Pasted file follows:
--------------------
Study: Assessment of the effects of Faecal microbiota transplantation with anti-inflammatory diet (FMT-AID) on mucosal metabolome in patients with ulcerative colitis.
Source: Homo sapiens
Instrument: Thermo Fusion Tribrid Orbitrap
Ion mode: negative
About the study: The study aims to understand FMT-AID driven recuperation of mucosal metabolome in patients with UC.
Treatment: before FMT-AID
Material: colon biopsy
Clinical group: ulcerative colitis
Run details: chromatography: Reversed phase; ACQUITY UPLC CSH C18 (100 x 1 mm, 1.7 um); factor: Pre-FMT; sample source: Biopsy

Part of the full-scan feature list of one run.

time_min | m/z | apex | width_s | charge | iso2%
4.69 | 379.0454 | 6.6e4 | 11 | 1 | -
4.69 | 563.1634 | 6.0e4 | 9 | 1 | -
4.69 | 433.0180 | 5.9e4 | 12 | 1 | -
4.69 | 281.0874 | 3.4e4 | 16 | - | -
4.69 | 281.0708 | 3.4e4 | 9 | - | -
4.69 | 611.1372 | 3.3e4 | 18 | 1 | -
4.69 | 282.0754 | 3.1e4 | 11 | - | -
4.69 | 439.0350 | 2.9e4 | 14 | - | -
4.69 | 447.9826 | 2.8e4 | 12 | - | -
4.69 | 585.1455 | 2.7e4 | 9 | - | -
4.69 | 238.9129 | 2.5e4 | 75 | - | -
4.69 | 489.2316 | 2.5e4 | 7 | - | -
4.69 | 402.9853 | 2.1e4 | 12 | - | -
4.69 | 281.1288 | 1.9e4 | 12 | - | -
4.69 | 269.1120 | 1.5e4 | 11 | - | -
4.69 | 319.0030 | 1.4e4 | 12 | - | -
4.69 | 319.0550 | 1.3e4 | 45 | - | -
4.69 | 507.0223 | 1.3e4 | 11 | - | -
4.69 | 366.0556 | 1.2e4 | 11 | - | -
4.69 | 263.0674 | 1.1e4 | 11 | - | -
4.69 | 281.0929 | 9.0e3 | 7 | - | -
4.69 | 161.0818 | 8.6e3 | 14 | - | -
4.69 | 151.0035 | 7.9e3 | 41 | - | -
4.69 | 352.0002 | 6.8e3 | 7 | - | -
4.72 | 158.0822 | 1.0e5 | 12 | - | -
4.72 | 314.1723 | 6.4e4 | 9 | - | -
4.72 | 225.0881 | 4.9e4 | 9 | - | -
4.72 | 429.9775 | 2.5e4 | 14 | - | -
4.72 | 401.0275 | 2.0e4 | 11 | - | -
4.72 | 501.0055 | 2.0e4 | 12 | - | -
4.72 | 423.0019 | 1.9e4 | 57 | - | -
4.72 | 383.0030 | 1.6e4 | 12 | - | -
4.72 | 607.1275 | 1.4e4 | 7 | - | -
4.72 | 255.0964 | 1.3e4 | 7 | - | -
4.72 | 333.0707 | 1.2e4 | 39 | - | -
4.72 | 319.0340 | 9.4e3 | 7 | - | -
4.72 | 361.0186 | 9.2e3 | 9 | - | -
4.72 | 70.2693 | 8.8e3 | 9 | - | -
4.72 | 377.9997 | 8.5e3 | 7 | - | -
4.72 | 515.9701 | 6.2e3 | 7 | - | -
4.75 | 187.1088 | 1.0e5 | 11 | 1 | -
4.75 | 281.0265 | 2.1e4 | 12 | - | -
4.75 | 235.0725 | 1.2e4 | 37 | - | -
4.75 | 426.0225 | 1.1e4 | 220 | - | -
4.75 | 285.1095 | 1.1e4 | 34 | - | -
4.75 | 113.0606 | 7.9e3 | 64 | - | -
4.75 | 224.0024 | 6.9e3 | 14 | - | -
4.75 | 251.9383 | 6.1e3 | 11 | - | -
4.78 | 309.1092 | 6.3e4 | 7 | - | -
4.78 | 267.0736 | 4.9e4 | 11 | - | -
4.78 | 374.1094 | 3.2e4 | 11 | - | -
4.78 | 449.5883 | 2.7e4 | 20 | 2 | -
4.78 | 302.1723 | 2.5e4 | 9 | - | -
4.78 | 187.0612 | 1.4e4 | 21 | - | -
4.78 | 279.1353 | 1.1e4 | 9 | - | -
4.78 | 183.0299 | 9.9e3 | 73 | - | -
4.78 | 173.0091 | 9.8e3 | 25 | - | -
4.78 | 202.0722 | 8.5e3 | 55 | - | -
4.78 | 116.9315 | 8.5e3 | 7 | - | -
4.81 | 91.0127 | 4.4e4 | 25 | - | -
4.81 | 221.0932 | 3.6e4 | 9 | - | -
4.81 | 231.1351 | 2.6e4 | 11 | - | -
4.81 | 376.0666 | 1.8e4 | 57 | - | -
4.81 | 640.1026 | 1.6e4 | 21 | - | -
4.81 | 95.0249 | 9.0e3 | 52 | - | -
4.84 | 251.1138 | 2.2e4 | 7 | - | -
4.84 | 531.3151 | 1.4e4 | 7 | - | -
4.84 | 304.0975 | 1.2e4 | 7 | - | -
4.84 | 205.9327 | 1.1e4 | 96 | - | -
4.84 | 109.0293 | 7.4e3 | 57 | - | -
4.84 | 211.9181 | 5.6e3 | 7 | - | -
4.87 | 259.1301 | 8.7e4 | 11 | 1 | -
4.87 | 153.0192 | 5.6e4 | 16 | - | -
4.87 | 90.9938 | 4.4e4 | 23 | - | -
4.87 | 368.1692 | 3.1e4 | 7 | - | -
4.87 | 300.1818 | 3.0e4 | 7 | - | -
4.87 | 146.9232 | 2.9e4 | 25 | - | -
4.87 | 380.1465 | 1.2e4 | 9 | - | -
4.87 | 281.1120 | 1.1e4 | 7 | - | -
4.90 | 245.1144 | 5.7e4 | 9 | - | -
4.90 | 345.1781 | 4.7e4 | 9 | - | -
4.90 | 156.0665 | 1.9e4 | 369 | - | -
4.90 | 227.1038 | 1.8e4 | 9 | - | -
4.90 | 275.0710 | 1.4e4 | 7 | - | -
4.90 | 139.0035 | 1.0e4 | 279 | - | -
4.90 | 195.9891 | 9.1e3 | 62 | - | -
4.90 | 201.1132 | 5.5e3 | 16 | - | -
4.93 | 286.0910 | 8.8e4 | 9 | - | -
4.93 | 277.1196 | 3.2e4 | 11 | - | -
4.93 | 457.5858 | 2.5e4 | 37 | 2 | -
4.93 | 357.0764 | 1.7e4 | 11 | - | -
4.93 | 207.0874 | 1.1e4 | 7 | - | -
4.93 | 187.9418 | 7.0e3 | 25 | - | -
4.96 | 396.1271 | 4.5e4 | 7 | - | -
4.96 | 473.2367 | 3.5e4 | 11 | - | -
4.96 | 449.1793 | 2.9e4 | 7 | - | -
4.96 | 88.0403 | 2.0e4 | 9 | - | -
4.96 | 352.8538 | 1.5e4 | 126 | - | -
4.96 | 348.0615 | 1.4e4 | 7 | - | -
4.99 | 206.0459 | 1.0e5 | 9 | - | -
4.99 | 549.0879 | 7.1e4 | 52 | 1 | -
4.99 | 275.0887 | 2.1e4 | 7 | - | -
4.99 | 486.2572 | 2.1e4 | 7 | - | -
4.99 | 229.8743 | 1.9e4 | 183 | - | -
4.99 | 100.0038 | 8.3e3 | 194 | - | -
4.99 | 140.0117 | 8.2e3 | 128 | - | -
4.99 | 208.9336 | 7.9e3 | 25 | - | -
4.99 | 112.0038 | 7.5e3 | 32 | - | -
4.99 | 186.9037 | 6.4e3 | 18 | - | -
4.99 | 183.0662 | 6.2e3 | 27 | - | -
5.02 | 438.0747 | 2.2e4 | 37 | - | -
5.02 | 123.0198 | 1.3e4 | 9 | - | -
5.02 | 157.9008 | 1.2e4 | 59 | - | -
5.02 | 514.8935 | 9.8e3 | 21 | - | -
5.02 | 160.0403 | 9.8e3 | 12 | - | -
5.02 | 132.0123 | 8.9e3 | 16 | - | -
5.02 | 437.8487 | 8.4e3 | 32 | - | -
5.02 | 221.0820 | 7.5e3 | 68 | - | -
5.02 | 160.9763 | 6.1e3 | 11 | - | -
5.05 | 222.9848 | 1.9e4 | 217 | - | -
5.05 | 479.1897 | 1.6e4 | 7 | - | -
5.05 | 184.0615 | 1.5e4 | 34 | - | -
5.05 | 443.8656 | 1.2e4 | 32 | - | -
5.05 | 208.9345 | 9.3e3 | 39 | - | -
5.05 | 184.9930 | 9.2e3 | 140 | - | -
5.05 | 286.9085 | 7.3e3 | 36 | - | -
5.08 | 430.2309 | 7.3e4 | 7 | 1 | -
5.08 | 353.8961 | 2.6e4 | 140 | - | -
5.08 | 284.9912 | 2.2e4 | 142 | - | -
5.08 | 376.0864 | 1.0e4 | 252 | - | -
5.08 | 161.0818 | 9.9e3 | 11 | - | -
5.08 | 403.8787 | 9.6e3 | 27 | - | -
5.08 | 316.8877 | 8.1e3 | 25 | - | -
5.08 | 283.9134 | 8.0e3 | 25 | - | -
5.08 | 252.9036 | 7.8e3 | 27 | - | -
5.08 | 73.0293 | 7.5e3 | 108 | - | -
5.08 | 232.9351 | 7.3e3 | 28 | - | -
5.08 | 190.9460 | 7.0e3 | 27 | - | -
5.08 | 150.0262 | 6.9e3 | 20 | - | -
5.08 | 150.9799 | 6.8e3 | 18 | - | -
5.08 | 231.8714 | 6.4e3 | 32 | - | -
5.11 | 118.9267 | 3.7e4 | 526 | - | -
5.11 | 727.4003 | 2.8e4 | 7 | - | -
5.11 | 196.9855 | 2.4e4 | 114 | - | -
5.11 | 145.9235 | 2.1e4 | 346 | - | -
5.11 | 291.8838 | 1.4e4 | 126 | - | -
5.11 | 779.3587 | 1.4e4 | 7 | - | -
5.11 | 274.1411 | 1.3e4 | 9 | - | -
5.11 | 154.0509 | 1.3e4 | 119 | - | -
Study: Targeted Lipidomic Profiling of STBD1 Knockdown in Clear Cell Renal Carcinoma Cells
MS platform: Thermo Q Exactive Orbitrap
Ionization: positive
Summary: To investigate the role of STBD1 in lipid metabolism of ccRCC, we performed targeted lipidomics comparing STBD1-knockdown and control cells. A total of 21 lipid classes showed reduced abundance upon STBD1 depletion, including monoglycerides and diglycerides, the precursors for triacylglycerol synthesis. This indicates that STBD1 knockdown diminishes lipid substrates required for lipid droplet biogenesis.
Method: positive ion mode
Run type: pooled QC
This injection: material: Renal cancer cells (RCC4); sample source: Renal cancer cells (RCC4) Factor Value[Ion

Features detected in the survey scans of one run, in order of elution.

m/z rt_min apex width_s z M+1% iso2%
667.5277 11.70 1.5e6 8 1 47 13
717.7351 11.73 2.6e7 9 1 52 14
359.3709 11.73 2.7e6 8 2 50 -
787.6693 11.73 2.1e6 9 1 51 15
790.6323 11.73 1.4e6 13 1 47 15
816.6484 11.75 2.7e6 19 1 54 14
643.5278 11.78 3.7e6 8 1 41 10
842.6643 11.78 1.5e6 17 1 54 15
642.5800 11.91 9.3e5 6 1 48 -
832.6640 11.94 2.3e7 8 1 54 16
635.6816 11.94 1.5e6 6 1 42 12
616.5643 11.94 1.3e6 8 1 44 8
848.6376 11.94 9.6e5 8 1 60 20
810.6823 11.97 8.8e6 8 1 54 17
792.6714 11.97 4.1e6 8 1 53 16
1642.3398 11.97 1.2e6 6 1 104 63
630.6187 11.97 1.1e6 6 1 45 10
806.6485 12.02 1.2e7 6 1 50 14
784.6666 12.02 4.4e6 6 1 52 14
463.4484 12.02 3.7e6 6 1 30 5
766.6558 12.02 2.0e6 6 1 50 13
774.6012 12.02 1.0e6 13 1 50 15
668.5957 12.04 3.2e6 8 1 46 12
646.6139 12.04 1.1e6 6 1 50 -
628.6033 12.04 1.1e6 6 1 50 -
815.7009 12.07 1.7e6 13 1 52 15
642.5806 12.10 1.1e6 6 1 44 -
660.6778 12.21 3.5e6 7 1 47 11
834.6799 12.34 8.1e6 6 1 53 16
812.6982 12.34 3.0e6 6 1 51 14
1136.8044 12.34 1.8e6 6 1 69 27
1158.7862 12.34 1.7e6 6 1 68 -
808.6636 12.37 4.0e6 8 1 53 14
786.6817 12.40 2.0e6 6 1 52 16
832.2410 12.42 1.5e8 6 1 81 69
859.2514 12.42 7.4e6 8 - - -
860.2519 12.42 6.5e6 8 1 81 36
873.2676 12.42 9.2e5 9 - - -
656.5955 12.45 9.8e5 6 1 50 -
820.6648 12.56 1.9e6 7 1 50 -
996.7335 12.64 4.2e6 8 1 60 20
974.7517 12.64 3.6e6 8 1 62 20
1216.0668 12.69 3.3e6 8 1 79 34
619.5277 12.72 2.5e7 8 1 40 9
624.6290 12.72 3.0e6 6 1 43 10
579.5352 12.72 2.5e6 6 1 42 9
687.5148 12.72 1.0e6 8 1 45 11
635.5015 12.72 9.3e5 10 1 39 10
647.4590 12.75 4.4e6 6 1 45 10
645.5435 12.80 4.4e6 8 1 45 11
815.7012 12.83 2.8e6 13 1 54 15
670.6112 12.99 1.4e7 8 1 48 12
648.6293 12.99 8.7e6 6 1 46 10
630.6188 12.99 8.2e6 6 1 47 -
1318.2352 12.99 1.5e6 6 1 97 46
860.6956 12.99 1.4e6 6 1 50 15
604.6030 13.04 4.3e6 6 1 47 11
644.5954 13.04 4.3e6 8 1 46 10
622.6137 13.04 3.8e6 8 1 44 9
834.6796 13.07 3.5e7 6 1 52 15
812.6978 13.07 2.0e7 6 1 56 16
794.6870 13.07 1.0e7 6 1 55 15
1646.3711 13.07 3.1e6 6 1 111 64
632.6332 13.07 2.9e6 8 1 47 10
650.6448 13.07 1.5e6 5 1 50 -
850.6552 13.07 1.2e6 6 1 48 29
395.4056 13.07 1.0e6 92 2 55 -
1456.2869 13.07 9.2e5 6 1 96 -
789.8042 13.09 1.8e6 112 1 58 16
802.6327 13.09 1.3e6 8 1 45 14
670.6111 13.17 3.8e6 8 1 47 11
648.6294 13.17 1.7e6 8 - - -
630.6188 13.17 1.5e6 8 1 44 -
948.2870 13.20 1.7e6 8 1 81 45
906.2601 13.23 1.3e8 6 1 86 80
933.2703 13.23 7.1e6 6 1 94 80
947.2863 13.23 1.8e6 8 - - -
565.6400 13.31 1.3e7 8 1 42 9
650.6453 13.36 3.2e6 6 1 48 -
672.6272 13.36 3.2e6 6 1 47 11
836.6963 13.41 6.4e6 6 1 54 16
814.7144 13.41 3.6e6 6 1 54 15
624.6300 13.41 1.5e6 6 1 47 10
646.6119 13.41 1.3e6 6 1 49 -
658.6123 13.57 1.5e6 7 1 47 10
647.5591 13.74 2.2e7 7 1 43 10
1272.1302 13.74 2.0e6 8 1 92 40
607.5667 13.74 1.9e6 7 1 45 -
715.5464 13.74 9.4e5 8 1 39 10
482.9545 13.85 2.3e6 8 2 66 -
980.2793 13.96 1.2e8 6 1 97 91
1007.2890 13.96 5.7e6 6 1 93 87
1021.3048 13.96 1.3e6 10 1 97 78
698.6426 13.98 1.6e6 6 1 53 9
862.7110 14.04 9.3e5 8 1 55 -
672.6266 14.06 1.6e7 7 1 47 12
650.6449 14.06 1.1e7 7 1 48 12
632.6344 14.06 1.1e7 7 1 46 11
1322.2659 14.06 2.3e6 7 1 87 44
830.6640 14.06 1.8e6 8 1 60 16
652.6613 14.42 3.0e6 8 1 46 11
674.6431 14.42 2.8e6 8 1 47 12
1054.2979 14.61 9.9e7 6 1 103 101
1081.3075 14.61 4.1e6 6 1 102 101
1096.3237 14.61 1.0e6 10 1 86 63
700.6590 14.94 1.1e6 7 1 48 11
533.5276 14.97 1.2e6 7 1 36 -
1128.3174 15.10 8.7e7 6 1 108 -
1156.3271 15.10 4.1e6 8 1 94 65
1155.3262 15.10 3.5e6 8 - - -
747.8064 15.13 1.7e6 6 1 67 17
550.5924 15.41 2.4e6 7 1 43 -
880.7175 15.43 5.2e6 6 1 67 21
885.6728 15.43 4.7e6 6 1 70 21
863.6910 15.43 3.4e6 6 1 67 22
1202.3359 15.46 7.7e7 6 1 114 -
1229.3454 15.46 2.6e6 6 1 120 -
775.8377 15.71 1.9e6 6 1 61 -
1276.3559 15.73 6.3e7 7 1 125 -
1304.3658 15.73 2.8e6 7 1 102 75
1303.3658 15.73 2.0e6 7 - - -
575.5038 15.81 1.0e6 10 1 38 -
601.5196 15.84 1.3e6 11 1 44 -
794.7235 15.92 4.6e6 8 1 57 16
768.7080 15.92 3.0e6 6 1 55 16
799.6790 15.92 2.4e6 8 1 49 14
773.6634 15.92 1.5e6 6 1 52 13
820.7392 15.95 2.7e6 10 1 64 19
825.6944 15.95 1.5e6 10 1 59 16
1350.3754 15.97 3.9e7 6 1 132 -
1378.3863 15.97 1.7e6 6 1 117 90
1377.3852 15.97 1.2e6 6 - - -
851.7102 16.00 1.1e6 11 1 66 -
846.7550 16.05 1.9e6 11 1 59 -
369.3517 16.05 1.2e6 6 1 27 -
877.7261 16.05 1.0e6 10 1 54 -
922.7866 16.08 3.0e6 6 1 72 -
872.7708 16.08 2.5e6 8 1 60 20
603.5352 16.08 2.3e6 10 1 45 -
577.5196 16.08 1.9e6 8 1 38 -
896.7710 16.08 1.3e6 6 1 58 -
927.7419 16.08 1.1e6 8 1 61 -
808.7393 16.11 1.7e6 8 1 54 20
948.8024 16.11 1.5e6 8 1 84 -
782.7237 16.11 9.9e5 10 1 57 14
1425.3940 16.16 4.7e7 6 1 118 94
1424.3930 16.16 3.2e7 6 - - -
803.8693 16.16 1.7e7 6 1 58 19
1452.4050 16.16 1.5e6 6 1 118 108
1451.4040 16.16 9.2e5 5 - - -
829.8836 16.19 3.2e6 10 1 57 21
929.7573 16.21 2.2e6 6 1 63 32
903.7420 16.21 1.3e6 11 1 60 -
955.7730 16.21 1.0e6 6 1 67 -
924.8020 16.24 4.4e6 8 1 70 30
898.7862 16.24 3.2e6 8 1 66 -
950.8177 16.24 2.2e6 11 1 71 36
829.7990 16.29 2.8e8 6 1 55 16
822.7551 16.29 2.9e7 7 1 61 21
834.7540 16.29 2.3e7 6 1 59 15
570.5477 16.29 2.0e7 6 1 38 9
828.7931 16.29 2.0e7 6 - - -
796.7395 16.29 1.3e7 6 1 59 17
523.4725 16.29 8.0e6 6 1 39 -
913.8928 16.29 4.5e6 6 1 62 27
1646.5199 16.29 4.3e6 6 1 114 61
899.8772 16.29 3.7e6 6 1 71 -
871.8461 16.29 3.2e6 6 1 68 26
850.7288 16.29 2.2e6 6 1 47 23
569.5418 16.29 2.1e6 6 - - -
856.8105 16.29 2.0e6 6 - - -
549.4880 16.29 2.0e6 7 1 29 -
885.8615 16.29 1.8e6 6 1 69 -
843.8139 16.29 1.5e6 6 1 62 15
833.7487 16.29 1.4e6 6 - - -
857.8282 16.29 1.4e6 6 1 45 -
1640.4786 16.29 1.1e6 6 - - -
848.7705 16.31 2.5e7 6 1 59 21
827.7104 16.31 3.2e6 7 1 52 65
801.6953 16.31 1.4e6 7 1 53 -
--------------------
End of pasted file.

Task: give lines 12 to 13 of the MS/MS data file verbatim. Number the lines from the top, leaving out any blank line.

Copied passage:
4.69 | 379.0454 | 6.6e4 | 11 | 1 | -
4.69 | 563.1634 | 6.0e4 | 9 | 1 | -